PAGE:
Fight Today’s Cyber Threats – Use The guiding principles Of Cloud Security

By Martin Townend, Enterprise Cloud, Splunk

In today’s technology environments, data is growing at an exponential rate of 10x of what it was several years ago, and instead of gigabytes it is petabytes. Organizations look to store their data and also archive it in the public cloud. Given this situation, every CISO’s, what keeps me up at night question is, how do we secure our data when we don’t own the infrastructure it is on.

Cloud security is a journey not a destination. No matter which cloud you choose to put your data in, one thing remains the same, t is always your data and your responsibility. Many organizations want everything logged, secure coding vs secure infrastructure, it’s a huge basket of technology, everything from platform logs, O/S logs, network flow logs, logins -failed/successful and it just ends up eating storage in the SIEM.

When we talk about cloud security and where to start, it is always imperative to start with the following:

  • Zero Trust
  • Least Privilege
  • Process Security

Zero Trust is built on a framework. Essentially it means no person/device or application in the network should be trusted. Which then brings in “Least Privilege” Giving the user just the correct amount of rights to be able to perform their job successfully.

This is where Authorization and Authentication come into place. Authentication simply means proving that the user, whether a human or computer user, is in fact who they claim to be. Whereas Authorization means establishing, once we are certain of the user’s identity, that this person or service is permitted to access the resource that it is requesting access to. Identity and Access Management (IAM) is a strong foundation for access in the public cloud which allow for credential identity and access for humans, applications and devices.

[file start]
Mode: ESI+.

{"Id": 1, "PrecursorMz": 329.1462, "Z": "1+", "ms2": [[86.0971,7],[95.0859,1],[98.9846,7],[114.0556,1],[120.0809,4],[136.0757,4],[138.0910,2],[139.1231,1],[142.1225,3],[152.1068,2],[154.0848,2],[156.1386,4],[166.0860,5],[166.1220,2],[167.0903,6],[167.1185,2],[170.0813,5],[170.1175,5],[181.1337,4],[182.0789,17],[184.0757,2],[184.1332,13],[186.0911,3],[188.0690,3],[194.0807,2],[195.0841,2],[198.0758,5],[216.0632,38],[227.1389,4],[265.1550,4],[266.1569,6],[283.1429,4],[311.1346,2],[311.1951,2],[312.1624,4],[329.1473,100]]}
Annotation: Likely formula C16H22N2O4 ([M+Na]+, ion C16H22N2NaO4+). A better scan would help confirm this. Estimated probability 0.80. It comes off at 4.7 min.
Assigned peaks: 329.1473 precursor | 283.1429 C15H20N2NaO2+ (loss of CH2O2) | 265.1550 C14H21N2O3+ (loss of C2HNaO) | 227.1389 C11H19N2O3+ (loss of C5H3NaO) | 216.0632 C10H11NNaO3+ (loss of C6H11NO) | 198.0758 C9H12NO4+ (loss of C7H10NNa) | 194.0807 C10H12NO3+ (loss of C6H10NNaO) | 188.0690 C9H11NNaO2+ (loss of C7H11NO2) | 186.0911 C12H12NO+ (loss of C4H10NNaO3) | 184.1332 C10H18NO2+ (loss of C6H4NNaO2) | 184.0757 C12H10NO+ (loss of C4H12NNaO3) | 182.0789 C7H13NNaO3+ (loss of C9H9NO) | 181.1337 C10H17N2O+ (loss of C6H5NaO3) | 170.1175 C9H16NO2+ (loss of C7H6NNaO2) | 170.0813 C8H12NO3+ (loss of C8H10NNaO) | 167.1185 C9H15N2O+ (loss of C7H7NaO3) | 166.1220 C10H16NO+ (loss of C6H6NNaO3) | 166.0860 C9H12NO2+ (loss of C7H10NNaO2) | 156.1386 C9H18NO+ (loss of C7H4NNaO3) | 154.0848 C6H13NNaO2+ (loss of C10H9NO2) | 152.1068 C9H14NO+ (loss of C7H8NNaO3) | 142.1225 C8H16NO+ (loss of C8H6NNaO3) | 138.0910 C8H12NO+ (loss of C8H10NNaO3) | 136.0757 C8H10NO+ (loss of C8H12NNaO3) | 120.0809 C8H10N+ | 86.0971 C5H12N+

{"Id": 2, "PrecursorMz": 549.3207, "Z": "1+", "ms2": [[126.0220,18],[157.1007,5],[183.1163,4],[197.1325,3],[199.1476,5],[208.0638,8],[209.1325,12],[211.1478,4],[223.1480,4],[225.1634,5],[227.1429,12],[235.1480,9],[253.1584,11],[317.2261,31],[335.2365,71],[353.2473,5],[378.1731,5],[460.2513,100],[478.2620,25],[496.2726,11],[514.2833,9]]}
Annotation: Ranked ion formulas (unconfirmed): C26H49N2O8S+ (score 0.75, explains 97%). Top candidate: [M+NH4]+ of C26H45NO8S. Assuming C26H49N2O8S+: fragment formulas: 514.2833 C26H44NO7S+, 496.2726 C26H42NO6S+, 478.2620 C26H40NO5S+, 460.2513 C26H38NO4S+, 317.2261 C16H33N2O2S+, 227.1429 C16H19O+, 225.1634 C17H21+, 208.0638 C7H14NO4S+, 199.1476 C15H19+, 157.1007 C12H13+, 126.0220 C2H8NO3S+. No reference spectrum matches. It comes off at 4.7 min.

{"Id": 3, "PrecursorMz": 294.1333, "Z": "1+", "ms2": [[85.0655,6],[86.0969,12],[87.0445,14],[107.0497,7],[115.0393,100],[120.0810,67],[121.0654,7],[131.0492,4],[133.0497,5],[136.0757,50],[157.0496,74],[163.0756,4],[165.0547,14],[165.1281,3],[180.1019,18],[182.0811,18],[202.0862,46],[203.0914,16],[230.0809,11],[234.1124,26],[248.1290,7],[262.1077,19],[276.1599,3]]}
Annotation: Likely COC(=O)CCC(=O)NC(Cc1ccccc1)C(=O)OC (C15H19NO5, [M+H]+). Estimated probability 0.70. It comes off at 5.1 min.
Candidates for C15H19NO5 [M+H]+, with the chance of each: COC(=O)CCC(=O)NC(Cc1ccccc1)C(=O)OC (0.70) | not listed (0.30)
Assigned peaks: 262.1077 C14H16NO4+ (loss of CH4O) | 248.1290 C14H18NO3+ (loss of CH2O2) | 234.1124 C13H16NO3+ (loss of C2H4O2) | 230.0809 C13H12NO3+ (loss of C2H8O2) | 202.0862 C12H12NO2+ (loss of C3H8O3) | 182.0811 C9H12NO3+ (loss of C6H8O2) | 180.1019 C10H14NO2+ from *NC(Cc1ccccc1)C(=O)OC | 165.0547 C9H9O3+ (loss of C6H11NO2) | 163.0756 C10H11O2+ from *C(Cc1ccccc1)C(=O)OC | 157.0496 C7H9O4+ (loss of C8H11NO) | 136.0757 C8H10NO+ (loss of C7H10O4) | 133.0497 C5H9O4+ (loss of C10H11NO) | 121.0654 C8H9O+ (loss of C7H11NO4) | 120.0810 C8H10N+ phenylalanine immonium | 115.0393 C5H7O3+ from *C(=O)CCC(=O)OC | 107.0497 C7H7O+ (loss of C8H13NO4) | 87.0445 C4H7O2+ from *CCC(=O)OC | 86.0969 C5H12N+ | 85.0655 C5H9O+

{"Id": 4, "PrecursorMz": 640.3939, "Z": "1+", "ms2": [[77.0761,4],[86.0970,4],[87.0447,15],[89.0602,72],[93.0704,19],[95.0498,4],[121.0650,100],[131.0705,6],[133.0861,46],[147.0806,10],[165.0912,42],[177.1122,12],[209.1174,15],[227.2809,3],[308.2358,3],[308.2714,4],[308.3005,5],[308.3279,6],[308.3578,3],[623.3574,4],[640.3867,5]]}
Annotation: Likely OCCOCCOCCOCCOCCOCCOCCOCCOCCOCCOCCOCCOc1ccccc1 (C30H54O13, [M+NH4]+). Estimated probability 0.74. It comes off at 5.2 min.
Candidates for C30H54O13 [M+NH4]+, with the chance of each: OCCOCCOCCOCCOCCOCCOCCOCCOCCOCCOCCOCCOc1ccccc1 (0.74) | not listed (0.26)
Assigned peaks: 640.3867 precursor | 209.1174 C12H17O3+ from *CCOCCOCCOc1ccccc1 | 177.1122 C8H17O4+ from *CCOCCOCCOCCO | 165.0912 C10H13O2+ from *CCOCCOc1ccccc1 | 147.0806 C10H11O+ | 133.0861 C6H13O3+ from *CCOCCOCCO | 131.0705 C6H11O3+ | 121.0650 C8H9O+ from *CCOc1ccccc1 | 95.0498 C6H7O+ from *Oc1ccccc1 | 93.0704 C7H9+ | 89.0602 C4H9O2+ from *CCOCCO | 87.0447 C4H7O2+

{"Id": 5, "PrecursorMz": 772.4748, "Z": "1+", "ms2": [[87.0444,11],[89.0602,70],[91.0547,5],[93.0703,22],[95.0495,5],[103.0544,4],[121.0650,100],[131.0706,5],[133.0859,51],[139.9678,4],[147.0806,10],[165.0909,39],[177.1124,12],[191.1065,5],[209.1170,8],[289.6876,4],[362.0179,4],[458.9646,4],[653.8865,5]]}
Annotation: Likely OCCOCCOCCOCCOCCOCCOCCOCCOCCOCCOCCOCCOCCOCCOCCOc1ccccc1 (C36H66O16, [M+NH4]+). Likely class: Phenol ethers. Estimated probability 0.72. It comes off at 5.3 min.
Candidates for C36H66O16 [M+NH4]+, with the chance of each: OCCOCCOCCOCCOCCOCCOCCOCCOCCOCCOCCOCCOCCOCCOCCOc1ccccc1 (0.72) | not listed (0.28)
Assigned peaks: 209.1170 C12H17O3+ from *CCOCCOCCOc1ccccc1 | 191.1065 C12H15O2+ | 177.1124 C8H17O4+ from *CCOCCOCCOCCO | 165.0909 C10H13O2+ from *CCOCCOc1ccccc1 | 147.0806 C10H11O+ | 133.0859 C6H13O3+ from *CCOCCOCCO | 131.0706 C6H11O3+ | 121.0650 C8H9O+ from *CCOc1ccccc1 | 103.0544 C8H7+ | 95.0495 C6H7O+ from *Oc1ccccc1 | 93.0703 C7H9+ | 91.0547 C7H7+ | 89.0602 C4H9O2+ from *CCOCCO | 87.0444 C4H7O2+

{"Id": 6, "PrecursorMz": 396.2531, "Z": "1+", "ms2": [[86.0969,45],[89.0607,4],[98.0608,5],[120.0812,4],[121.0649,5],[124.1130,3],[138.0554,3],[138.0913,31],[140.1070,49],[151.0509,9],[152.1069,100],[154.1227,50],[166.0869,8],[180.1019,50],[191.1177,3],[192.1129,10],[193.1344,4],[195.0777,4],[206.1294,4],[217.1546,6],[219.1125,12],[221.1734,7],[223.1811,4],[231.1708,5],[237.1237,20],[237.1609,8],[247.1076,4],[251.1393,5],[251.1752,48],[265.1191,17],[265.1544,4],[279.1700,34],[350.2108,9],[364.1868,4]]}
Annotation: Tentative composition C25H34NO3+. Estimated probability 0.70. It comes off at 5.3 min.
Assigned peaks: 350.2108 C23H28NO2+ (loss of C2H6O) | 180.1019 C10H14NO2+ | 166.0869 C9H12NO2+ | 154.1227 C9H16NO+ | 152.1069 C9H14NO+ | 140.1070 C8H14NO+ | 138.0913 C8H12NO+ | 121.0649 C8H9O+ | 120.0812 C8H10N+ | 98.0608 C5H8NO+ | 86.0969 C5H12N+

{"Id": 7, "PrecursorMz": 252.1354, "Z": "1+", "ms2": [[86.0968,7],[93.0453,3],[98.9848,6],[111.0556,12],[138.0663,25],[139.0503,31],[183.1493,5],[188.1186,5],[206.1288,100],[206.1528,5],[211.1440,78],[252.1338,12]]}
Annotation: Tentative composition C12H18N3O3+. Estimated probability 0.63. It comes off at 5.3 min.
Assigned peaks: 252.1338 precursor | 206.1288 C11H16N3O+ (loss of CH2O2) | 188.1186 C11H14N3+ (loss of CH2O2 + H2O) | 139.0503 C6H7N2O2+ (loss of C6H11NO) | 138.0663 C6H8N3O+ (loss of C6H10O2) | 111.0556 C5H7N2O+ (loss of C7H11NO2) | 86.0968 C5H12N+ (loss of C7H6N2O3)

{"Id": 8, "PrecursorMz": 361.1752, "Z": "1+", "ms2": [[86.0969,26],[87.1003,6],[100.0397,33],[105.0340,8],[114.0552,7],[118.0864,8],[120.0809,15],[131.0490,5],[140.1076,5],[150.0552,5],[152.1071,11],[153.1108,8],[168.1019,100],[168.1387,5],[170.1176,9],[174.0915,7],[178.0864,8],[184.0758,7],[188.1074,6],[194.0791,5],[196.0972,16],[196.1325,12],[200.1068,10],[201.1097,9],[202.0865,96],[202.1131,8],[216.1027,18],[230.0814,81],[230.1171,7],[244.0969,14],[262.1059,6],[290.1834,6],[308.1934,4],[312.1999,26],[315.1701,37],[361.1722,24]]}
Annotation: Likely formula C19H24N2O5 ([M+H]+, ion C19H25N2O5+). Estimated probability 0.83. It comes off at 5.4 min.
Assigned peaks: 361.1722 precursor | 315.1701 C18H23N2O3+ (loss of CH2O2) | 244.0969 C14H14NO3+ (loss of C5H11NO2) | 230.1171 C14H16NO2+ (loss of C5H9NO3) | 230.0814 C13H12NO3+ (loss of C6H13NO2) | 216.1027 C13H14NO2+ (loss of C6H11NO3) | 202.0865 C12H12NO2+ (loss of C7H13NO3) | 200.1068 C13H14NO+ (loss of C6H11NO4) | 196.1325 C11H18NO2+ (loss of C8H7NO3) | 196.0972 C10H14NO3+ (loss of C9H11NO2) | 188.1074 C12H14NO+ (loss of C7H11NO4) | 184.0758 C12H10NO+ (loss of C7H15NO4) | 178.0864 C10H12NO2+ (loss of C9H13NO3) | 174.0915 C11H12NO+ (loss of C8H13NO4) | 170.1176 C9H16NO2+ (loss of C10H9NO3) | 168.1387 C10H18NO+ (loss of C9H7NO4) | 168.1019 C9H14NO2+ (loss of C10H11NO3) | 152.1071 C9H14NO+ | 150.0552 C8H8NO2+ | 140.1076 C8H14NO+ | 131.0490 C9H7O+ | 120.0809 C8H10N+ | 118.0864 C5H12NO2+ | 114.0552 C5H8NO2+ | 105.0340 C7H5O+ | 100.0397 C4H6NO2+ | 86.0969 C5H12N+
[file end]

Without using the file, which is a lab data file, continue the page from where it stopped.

Within IAM it is best practice to also create policies in which we can write “Allow” or “Deny” and note that if it is an explicit deny then nothing takes precedence over this statement. With this it is possible to finely grain access control.

It is very important to fundamentally think about the security design principles, which are the following.

  • Zero Trust
  • Implement a strong identity foundation
  • Enable traceability
  • Apply security at all layers
  • Automate security best practices
  • Protect data (in transit and at rest)

Once the foundation is applied then, Detective Controls should be implemented which help in Identifying a potential security threat is essential for any organization, key areas in this are:

  • Capture and analyze logs
  • Integrate auditing controls with notifications and

workflow / Use your logs

Ensure that all your public cloud accounts have audit logging enabled centrally

  • Prevent auditing from being modified in an account
  • Have all audit logs consolidated in one central place

To protect Network and Host level boundaries, VPC considerations:

  • Subnets to separate workloads
  • Use NACL’s to prevent access between subnets
  • Use route tables to deny internet access from protected subnets
  • Use Security groups to grant access to and from other

security groups

Limit what you run in public subnets:

  • ELB/ALB and NLB’s
  • Bastion hosts
  • Try and avoid where possible having a system directly

accessible from the internet

External connectivity for management:

  • Use VPN gateways to your on-premise systems

The best strategy for Data Classification

Start off by classifying data based on sensitivity:

  • Public data = unencrypted, non-sensitive, available to everyone
  • Critical data = encrypted, not directly accessible from the internet, requires authorization and authentication

Use resource tags to help define the policy:

  • “Data Classification=CRITICAL”
  • Integrate access with IAM policies

The key success of enabling good security in the public cloud is by automating the security posture. By using automation, it has many key benefits, however, to name a few are: –

  • Minimize Risk and Downtime – this key benefit is by Automating a Security Incident Response.
  • Harden The Attack Surface –By using automation to harden the attack surface it is possible to grain the environment more finely.
  • Spotlight Vulnerabilities –the attackers get more technological and to prevent an attack we must be able to get insights and analytics that show the weakness or areas to improve in the environment.
  • Enable Continuous Monitoring – For the best security posture, it is necessary to have integrated risk management and continuous authorization and monitoring in the environment.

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